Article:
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Rediff.com  » News » JuD chief Hafiz Saeed placed under house arrest

JuD chief Hafiz Saeed placed under house arrest

Last updated on: September 21, 2009 21:26 IST

Hafiz Mohammad Saeed, the chief of Jamaat-ud-Dawah accused by India of masterminding the Mumbai terrorist attacks last year, was placed "under house arrest"  on Monday for inciting people to wage jehad.      

Lahore police chief Pervaiz Rathore said Saeed's movements had been restricted in connection with two cases registered against him in Faisalabad city last week for making speeches during which he incited people to wage jehad and sought funds for the banned JuD.      
"We have put him under house arrest and told him verbally that he cannot move out of his residence. At the moment, he cannot leave the house," Rathore told PTI. Asked if the police planned to take more action against Saeed in connection with the two First Information Reports registered against him, Rathore replied: "Certainly we will proceed further."    

A large police contingent was deployed outside Saeed's home in Johar Town area of Lahore late last night to restrict his movements. However, officials said no formal written order had been issued for placing Saeed under house arrest. It is expected that a written order on Saeed's detention will be issued by authorities after the end of the three-day Eid-ul-Fitr holidays, which began on Monday. Earlier this morning, police barred Saeed, also the founder of the banned Lashker-e-Taiba that has been blamed for carrying out the Mumbai attacks, from leaving his home to lead Eid prayers near the Gaddafi Stadium in this eastern Pakistani city. 


Superintendent of Police (Lahore division) Sohail Sukhera said Saeed's movements had been restricted due to concerns for his security. "We have only stopped Saeed from offering Eid prayers  at a ground near Gaddafi Stadium to ensure the safety of him and his people. We have intelligence information in this regard and that is why we cannot allow him to move freely,"
Sukhera said.The Eid prayers at the ground near Gaddafi Stadium were later led by Saeed's son. Saeed was allowed to attend prayers at a local mosque.     

The move to restrict Saeed's movements comes days ahead of meetings between the Foreign Secretaries and Foreign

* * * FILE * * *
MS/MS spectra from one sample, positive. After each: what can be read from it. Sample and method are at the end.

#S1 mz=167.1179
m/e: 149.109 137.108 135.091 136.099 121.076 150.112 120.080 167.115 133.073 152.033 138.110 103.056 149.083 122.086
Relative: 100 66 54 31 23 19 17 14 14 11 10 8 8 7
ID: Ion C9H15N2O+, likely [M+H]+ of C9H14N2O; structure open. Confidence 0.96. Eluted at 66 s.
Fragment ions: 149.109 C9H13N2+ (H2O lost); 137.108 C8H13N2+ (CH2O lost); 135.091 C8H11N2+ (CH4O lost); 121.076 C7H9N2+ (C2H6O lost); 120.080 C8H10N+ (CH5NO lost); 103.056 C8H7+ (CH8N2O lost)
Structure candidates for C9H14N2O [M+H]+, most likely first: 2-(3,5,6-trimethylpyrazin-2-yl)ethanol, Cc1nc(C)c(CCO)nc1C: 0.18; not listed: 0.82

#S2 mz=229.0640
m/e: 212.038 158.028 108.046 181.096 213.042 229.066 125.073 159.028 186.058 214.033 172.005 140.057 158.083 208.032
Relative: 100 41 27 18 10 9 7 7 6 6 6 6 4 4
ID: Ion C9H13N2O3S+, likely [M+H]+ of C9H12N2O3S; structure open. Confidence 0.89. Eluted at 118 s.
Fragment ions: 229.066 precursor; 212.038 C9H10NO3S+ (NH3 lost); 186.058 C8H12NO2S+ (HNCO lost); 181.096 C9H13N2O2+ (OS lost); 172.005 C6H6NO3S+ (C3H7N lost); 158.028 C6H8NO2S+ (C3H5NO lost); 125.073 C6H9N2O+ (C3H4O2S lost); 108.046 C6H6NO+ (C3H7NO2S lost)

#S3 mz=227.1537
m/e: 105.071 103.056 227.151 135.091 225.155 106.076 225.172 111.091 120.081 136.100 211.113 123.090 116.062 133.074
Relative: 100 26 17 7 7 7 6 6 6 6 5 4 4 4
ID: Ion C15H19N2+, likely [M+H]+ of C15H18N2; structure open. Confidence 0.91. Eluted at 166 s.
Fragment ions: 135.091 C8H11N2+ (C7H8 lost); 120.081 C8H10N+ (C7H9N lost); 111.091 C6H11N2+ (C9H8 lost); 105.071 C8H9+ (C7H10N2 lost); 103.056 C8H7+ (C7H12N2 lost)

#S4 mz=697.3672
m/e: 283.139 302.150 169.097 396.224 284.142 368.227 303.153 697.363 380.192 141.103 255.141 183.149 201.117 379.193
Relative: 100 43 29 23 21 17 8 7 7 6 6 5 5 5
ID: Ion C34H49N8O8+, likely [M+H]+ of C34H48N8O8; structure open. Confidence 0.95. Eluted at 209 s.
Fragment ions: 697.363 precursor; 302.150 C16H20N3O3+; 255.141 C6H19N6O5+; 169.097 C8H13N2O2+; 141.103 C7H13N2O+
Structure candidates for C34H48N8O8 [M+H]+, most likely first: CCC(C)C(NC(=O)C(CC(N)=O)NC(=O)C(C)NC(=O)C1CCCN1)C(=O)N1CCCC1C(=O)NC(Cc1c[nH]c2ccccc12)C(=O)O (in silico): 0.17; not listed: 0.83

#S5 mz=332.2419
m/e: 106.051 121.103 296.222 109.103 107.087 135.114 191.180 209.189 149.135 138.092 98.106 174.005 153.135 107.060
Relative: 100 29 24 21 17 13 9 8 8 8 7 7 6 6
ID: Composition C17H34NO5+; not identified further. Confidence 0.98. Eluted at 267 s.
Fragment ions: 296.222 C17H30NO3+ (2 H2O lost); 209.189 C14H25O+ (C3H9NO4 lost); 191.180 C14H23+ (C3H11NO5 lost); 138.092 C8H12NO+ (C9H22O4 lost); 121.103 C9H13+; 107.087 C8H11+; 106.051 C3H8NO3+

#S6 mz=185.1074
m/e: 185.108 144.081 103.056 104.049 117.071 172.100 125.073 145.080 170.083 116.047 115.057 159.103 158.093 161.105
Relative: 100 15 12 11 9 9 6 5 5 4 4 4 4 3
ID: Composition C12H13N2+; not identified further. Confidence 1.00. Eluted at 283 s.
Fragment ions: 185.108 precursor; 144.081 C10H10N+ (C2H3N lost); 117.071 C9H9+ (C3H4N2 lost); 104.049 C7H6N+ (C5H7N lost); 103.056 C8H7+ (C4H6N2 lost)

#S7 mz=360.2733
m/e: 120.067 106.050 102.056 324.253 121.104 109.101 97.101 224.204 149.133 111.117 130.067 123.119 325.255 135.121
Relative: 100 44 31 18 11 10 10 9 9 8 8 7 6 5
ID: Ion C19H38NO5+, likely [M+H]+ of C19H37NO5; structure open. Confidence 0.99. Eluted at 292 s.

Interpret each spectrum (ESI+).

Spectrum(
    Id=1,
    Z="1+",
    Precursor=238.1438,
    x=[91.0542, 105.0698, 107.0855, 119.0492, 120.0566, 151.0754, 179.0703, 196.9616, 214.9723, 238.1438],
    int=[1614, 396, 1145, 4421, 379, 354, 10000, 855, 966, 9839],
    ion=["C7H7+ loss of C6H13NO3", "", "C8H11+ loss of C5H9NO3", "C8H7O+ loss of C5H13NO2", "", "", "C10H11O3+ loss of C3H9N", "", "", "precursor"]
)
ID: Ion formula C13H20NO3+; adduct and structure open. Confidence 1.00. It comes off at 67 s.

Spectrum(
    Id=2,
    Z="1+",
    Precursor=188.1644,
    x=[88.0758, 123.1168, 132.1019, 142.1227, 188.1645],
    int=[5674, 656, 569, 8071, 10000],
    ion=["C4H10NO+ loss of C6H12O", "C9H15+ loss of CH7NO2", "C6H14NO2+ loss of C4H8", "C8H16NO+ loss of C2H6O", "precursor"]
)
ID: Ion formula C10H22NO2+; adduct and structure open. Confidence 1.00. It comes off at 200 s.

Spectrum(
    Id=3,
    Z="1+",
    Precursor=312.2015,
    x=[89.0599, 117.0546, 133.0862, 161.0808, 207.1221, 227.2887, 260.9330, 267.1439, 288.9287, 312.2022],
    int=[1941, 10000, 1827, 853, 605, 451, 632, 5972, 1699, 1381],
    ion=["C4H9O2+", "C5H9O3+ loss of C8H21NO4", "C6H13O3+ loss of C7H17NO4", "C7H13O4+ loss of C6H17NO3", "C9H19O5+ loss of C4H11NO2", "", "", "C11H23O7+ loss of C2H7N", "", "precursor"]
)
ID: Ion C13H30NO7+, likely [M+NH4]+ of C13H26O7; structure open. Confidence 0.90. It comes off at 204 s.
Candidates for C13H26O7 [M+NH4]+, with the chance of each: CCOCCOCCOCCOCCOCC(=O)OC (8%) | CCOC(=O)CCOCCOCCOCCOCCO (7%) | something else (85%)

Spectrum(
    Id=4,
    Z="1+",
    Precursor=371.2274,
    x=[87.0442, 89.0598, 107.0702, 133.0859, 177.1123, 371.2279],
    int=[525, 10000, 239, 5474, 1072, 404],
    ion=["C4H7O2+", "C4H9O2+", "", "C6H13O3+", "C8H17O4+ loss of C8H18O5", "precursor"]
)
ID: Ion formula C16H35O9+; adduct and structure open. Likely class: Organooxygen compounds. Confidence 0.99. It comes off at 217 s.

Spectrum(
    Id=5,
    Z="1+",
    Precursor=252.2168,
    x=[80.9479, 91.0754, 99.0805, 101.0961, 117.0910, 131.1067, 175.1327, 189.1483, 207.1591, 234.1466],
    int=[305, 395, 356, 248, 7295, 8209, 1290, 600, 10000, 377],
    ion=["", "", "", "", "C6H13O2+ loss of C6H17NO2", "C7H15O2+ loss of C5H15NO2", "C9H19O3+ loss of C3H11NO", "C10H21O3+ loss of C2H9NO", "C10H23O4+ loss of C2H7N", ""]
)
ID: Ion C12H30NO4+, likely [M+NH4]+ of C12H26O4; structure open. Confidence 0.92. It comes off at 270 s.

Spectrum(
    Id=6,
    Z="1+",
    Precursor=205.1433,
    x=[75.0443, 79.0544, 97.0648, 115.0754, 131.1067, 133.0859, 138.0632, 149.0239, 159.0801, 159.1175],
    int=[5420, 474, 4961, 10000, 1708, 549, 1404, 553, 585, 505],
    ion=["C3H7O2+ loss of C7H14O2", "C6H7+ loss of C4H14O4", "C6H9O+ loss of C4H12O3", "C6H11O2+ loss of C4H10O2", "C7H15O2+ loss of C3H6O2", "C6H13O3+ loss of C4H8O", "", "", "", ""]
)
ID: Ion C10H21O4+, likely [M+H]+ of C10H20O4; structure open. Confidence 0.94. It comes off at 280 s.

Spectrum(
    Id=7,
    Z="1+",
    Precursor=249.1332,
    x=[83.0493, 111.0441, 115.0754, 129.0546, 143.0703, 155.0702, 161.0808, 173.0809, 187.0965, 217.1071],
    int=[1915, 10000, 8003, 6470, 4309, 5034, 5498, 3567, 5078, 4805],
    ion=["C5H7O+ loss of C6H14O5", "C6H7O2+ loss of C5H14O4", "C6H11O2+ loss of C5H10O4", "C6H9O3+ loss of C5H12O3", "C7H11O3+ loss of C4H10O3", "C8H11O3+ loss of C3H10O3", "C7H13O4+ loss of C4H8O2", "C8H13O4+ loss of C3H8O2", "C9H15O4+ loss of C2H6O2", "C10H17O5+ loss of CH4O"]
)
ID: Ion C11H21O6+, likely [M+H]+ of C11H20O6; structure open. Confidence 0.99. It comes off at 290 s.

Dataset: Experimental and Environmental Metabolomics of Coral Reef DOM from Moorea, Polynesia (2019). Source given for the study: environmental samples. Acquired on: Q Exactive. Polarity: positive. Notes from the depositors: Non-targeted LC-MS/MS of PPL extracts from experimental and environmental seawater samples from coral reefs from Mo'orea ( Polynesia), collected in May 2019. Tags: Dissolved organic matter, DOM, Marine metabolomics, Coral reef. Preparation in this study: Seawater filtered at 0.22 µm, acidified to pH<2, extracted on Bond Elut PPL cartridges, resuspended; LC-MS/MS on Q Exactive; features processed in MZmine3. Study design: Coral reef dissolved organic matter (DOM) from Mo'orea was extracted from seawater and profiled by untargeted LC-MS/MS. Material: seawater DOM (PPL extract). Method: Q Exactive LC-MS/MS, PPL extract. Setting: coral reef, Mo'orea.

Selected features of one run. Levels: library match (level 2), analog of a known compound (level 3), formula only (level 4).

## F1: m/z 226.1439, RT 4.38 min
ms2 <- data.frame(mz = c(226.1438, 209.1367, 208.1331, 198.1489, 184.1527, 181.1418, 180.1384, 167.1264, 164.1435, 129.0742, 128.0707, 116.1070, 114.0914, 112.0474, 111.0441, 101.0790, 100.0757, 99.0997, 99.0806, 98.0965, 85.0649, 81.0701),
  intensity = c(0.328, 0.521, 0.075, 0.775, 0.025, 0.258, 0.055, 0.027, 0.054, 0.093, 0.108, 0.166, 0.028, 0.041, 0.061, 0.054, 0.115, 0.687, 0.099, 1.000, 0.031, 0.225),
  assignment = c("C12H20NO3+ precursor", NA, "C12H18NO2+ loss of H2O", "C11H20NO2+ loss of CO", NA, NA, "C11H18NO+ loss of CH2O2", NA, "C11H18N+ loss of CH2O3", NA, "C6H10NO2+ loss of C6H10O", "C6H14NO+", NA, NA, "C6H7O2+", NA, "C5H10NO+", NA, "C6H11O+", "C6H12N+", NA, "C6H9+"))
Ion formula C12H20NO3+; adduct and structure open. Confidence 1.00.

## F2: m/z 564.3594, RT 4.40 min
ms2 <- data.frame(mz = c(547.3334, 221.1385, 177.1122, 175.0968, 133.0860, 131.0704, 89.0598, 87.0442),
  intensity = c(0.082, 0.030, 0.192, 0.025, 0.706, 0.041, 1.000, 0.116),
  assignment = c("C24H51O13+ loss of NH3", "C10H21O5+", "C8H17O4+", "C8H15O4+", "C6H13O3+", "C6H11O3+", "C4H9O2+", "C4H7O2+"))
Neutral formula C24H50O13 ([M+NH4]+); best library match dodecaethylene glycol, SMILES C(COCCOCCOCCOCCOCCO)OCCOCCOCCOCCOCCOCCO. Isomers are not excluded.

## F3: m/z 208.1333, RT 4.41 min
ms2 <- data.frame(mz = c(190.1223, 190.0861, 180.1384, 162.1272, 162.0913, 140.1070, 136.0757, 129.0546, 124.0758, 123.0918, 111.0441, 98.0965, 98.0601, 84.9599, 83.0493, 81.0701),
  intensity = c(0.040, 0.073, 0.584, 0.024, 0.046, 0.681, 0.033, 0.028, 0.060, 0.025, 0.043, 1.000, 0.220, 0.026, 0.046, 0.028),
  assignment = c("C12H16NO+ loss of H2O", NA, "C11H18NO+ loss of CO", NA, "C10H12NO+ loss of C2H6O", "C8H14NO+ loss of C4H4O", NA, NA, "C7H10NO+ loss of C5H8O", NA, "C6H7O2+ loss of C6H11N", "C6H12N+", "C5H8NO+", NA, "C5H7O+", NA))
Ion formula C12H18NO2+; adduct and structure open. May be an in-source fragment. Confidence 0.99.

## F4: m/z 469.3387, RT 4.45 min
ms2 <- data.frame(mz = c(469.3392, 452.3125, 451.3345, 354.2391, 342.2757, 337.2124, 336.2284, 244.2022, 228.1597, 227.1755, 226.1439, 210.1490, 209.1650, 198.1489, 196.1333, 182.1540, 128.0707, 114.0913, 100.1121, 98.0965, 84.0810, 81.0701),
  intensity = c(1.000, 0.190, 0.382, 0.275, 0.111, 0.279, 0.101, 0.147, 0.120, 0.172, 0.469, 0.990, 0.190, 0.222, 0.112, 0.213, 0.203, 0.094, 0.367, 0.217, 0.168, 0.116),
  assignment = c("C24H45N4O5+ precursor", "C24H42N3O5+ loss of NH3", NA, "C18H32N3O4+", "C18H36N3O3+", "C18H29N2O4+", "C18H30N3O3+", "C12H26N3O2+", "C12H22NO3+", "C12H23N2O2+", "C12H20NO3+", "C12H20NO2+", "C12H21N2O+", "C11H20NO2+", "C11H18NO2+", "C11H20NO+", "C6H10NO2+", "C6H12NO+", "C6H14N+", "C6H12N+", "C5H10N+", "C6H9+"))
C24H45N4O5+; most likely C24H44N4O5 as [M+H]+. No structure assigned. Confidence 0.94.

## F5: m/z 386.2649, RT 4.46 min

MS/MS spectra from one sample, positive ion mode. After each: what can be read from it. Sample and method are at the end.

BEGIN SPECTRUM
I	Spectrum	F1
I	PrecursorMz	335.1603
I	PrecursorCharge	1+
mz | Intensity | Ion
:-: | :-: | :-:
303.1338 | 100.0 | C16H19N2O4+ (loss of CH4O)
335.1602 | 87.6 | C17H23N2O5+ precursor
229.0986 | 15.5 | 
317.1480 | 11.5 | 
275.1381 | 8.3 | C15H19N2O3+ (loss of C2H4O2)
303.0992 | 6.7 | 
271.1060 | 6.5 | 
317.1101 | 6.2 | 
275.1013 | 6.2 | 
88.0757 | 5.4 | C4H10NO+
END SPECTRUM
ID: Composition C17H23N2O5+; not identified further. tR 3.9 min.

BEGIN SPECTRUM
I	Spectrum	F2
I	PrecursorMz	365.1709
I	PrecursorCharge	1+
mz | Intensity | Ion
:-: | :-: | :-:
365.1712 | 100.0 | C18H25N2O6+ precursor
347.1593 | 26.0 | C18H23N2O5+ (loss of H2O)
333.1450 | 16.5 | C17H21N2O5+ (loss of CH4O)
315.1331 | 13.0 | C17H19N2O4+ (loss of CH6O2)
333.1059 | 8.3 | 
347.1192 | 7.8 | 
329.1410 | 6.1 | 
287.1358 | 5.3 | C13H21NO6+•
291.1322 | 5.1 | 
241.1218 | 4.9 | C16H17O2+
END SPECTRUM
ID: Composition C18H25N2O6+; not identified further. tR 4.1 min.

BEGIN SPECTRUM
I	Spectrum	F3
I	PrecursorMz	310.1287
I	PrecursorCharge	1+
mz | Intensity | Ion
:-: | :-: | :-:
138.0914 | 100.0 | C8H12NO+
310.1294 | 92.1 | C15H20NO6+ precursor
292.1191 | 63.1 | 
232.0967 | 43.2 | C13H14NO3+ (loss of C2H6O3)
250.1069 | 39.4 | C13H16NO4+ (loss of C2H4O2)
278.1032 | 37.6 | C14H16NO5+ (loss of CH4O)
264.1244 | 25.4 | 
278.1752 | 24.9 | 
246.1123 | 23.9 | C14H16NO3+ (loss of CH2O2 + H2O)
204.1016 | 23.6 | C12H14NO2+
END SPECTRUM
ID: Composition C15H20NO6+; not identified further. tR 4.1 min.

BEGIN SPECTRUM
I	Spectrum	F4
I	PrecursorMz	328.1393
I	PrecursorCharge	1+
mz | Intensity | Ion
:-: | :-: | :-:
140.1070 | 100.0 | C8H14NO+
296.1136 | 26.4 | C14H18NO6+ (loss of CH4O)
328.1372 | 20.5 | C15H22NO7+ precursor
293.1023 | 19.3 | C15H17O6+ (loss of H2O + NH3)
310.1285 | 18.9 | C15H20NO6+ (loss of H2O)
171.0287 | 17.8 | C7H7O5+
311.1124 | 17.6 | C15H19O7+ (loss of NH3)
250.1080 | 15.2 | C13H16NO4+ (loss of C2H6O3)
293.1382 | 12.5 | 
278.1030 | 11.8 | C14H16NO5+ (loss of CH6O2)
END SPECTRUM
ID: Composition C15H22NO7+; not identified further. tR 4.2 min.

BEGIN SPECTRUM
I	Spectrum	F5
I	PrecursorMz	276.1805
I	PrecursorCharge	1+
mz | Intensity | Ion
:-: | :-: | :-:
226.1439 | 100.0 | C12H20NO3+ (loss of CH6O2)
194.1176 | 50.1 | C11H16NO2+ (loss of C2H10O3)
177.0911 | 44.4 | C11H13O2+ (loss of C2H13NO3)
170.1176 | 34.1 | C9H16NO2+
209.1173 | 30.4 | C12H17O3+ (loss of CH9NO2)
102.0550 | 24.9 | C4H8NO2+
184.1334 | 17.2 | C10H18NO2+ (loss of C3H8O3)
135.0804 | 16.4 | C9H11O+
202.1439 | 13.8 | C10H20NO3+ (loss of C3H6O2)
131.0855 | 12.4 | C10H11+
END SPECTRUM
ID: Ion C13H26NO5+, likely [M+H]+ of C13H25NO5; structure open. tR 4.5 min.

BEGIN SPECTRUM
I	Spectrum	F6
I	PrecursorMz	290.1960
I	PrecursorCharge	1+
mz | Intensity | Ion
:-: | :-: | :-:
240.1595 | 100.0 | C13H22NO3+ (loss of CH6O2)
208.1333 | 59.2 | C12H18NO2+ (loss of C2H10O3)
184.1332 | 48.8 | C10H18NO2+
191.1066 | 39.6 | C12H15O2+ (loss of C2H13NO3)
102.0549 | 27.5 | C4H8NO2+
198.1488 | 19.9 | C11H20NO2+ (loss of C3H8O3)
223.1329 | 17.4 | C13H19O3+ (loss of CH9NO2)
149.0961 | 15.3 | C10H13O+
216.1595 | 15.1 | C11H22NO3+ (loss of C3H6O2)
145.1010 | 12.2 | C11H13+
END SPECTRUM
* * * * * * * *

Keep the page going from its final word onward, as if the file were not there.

Ministers of India and Pakistan on the sidelines of the UN General Assembly in New York.     

A JuD spokesman said the group had received "no formal order" regarding Saeed's detention. He claimed the Pakistan
government was taking action against Saeed due to pressure from India and the US. The spokesman also said the government's action amounted to a violation of Saeed's "basic human rights" and the JuD would challenge it in court.     

Last week, police in Faisalabad registered two FIRs under the Anti-Terrorism Act against Saeed for making speeches
in which he incited people to wage jehad against infidels and sought funds for his banned group.  


Saeed was placed under house arrest in December last year after the JuD was declared a terrorist organisation by the UN Security Council. He was freed on the orders of the Lahore High Court in June.     

The federal and Punjab governments filed appeals against the High Court's order in the Supreme Court but the matter is yet to be listed for hearing. Meanwhile, Saeed's lawyer A K Dogar said his client was being "victimised" by the Pakistan Government which restricted his movement and barred him from attending Eid prayers.

He also took objection to Indian Home Minister P Chidambaram's remarks that the evidence against Saeed is in Pakistan.
"India's Home Minister is not right because whatever has happened it has happened in India. If someone connected to HafiZ Saeed has done it, let it be brought to me... I'll stop being his lawyer," he said.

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